• $\begingroup$ @Graeme Walsh: Thanks for your feedback. I know, the model is a bit outdated. But python only offers classical approaches (i.e. ARIMA-models). My task is to build a forecasting model with python and dont have enough programming experience to build a model (e.g. neural-network) on my own. So i stick with ARMA from the 70s. Plus, i red some papers suggesting that ARMA models (somehow modified) show good or even better results then new approaches. I think it would be great to compare my final results with R or MATLAB to show that python delivers proper ARMA predictions (scientific value!?). $\endgroup$ Jan 5 '15 at 17:11

"Data preparation (identification and Difference data to obtain stationary series)" . Non-stationarity may be the symptom while the cause may be a simple change in the mean or a simple change in trend or a simple change in parameters or a simple change in error variance. Alternatively/conversely an unusual value (pulse) will increase the variance and increase the covariance thus the acf will be downwards biased yielding possibly false conclusions about non-existent ARIMA structure. Either way your design does not understand/follow the flow charts presented in your reference.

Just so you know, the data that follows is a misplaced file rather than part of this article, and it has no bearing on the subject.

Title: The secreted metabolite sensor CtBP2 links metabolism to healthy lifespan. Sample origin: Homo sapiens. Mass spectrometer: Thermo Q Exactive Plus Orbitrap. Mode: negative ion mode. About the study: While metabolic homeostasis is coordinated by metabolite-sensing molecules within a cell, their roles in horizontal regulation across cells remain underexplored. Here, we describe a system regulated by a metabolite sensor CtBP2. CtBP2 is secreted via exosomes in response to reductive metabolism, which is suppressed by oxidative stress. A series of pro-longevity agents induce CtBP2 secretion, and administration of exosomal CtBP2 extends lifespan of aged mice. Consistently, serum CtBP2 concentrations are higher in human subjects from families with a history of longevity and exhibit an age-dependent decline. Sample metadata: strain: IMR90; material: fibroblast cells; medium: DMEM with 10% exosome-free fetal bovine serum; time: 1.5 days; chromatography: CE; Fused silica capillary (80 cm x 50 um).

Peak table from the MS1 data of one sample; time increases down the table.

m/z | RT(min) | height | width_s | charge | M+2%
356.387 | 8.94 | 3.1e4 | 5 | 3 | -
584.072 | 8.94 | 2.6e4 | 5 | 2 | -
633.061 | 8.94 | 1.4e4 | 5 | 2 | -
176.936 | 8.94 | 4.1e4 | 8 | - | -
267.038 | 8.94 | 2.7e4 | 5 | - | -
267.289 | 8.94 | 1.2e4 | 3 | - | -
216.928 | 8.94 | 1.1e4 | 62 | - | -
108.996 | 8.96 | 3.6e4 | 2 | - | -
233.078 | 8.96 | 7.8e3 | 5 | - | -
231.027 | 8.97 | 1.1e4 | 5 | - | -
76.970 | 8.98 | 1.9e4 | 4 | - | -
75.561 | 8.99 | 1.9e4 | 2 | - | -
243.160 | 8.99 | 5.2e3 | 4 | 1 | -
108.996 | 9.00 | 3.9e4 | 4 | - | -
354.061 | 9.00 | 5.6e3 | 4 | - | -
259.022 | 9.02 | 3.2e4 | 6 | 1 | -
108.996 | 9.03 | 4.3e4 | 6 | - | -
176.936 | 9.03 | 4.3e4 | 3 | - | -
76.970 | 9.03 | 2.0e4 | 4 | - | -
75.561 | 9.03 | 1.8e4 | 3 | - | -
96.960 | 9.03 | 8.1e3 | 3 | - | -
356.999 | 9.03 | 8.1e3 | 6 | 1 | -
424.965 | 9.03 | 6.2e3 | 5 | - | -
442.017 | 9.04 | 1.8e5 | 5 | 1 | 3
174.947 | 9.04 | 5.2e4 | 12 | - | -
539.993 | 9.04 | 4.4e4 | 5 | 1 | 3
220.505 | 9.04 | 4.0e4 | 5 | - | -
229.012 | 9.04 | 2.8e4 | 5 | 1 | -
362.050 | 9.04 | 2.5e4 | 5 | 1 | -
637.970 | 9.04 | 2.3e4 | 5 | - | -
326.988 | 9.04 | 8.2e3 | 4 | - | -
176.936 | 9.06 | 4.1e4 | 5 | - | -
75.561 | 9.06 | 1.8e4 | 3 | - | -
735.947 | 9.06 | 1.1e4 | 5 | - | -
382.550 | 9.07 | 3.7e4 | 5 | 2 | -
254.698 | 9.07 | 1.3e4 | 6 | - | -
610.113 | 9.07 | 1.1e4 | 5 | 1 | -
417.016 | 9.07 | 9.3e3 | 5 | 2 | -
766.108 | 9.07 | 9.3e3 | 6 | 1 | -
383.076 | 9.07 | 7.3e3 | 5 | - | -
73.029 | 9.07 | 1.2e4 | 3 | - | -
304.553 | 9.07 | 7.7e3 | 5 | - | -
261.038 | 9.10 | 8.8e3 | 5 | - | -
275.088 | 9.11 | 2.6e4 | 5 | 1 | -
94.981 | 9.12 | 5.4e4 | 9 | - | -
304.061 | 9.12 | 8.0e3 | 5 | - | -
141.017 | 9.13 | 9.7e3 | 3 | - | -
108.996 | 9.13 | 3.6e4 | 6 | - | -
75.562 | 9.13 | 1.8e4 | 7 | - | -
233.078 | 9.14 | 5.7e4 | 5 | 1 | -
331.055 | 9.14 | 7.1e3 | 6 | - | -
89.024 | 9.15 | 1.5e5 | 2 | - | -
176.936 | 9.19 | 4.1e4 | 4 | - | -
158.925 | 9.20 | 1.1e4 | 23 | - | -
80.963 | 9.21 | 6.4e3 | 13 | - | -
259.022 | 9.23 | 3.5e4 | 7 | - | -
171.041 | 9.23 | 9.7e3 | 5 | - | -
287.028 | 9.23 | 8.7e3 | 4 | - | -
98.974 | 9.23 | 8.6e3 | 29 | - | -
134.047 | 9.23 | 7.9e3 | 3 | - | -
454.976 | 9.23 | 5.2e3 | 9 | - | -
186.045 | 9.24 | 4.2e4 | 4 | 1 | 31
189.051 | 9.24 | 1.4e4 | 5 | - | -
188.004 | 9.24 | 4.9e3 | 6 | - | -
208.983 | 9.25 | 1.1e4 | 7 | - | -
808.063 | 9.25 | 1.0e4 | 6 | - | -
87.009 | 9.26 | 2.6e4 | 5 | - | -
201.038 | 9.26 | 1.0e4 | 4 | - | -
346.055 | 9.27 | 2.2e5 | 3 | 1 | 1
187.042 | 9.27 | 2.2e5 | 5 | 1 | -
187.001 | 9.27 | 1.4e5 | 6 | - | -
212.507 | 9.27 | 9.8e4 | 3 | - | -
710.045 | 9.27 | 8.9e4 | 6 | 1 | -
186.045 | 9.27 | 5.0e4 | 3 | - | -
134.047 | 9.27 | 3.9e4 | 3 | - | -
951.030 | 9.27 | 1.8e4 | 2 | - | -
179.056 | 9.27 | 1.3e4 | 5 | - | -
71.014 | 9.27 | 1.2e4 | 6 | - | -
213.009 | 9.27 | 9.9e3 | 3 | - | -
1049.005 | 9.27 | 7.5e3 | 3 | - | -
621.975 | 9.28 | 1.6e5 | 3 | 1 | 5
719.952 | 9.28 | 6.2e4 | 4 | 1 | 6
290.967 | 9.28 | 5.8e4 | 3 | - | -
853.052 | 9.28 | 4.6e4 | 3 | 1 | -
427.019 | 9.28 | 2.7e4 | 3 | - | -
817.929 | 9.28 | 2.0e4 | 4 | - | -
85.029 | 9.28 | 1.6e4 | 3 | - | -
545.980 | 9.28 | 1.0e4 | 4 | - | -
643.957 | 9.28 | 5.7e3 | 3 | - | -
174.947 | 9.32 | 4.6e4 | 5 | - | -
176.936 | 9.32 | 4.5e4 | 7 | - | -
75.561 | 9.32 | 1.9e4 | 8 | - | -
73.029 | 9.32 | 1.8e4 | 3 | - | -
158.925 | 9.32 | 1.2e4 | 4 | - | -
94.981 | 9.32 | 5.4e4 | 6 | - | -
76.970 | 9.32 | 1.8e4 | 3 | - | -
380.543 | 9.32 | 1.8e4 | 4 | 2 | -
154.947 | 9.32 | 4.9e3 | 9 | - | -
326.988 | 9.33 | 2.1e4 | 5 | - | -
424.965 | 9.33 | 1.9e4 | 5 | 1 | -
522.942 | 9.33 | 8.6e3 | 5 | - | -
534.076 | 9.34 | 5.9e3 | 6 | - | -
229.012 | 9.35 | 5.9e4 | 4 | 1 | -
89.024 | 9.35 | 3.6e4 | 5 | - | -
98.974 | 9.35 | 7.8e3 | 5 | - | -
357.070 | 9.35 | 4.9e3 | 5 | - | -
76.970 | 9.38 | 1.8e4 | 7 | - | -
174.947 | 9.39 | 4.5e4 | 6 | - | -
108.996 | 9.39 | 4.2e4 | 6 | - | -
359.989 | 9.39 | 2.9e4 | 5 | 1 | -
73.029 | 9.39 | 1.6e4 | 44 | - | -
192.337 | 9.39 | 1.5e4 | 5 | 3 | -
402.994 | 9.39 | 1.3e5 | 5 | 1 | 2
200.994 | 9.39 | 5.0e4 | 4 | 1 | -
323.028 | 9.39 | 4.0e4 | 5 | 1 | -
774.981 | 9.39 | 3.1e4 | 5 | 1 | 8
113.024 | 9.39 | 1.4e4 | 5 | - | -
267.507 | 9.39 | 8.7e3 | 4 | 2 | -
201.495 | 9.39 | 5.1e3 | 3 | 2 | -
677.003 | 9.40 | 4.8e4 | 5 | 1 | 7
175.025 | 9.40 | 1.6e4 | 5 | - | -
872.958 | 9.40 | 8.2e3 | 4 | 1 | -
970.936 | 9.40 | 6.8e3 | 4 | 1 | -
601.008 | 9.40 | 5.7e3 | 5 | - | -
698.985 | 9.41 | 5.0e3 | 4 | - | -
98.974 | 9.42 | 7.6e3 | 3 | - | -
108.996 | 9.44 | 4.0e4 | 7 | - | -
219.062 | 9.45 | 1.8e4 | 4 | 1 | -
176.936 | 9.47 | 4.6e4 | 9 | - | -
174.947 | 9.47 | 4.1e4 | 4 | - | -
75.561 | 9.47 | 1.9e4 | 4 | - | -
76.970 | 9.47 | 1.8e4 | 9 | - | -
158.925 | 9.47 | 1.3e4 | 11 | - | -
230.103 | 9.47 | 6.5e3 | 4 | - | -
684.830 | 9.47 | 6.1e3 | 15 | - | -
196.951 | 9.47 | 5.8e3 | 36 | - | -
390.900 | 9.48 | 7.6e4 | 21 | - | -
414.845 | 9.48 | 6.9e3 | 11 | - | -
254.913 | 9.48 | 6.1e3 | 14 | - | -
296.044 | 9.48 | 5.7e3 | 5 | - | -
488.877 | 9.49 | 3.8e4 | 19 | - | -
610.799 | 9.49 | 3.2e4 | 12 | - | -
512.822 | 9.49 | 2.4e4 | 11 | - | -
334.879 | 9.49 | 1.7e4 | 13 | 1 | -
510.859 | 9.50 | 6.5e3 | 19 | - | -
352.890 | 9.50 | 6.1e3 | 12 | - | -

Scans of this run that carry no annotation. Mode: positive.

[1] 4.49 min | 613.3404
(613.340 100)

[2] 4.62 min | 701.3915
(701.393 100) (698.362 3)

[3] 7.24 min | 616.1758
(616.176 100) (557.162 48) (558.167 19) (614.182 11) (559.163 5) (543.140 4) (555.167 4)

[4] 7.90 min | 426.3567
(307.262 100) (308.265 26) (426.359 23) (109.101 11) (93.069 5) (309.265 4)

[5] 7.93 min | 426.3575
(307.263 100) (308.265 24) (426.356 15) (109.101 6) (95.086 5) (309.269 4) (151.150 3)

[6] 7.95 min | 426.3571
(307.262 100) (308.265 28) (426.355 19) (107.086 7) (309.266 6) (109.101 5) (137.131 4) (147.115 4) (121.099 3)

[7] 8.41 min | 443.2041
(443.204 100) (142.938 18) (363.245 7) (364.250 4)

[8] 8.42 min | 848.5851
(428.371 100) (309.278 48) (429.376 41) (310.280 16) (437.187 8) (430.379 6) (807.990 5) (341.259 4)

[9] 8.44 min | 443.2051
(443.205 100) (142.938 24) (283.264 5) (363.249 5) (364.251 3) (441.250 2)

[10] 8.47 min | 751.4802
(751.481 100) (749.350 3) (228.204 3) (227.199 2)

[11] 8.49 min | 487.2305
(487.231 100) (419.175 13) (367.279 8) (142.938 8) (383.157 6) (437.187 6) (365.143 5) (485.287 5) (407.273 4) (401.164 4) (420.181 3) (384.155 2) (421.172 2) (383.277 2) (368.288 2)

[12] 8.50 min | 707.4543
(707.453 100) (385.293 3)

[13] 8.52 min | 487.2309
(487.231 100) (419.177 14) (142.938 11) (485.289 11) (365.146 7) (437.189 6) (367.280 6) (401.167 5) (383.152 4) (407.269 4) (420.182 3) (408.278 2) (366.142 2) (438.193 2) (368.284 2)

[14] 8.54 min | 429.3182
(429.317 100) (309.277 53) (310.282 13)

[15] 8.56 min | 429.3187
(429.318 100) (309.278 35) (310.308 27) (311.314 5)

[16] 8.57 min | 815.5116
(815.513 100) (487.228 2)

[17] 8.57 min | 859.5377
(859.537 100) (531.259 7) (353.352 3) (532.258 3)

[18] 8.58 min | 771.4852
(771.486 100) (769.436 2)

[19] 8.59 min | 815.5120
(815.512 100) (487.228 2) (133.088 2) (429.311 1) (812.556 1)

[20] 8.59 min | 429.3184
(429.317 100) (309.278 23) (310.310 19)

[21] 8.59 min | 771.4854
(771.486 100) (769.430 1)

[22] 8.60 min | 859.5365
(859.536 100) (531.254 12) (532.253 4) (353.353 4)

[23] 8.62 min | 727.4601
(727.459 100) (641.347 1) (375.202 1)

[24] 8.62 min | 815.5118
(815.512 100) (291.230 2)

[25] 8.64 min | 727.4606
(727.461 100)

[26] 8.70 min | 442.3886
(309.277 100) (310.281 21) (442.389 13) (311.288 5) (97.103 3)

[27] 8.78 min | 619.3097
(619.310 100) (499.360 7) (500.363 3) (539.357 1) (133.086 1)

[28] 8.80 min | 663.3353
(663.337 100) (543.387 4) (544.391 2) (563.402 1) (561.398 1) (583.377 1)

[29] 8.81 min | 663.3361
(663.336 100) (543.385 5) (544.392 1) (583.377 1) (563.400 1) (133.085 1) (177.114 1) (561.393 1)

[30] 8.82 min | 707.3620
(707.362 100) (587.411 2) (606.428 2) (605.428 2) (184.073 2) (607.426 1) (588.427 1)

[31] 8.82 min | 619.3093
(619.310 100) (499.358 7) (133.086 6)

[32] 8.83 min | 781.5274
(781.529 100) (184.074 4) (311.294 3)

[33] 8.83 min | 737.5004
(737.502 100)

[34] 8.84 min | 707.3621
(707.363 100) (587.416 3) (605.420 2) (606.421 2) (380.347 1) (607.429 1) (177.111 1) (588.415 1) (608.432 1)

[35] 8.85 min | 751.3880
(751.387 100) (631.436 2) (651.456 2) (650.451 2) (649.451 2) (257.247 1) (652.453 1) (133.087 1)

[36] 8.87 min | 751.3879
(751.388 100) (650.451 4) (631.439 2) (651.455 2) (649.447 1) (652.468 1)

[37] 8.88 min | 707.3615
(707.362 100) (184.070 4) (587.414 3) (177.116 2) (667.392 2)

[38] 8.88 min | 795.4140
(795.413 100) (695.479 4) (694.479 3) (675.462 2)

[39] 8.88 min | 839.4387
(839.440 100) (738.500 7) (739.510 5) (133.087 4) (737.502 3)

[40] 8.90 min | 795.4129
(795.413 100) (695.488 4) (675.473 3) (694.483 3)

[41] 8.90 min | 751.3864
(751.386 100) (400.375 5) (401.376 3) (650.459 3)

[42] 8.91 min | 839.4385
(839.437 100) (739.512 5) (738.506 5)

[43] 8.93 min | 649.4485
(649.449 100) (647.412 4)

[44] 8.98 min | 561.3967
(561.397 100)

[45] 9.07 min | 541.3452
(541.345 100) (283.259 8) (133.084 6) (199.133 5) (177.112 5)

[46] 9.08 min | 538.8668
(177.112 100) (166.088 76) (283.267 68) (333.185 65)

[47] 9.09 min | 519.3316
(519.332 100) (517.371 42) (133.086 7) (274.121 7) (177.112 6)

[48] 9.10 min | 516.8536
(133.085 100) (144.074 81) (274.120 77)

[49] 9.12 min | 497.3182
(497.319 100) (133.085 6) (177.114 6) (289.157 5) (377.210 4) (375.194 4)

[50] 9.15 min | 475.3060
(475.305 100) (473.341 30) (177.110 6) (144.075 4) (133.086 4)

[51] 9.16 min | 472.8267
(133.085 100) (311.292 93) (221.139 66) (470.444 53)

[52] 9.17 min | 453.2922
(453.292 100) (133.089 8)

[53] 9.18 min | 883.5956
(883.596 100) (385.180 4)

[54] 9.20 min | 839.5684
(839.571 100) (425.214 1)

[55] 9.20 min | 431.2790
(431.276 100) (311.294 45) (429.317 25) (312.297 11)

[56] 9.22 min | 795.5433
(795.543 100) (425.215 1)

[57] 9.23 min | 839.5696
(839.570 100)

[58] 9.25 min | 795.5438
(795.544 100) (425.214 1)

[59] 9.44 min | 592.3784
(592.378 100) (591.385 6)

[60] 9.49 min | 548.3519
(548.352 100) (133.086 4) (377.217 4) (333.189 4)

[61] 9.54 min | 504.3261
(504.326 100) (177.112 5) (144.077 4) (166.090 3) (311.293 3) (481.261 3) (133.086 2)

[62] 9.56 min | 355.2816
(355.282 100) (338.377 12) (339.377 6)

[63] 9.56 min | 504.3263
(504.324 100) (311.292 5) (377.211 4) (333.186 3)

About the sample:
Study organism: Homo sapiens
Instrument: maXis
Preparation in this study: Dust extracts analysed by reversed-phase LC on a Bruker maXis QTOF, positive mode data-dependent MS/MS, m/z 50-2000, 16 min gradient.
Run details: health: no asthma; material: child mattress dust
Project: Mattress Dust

• 1
    $\begingroup$ Thanks for your answer! As far as i know, there are no simple changes which might cause non-stationarity in my time series. The only thing i do to modify my TS is to exclude some days (i.e. weekends and holidays). So, testing for stationarity should be adequate, dont you think? I also might add some data smoothing to avoid unusual values (price-spikes). The refference i use for my model is the following link (The flow chart presented in my question can be seen as an orientation rather then a reference.) $\endgroup$ Jan 5 '15 at 18:25
  • $\begingroup$ If you have daily data you might want to think about a design that tests for and includes day-of-the-week series, holiday indicators ( lead and lag) , long-weekend effects , level shift in the mean , change points in day-of-the-week effects. To paraphrase a colleague of mine " nearly all complicated problems have simple solutions which when tried don't work too well , if at all ". While your approach should be simple it shouldn't be too simple. $\endgroup$
    – IrishStat
    Jan 5 '15 at 18:38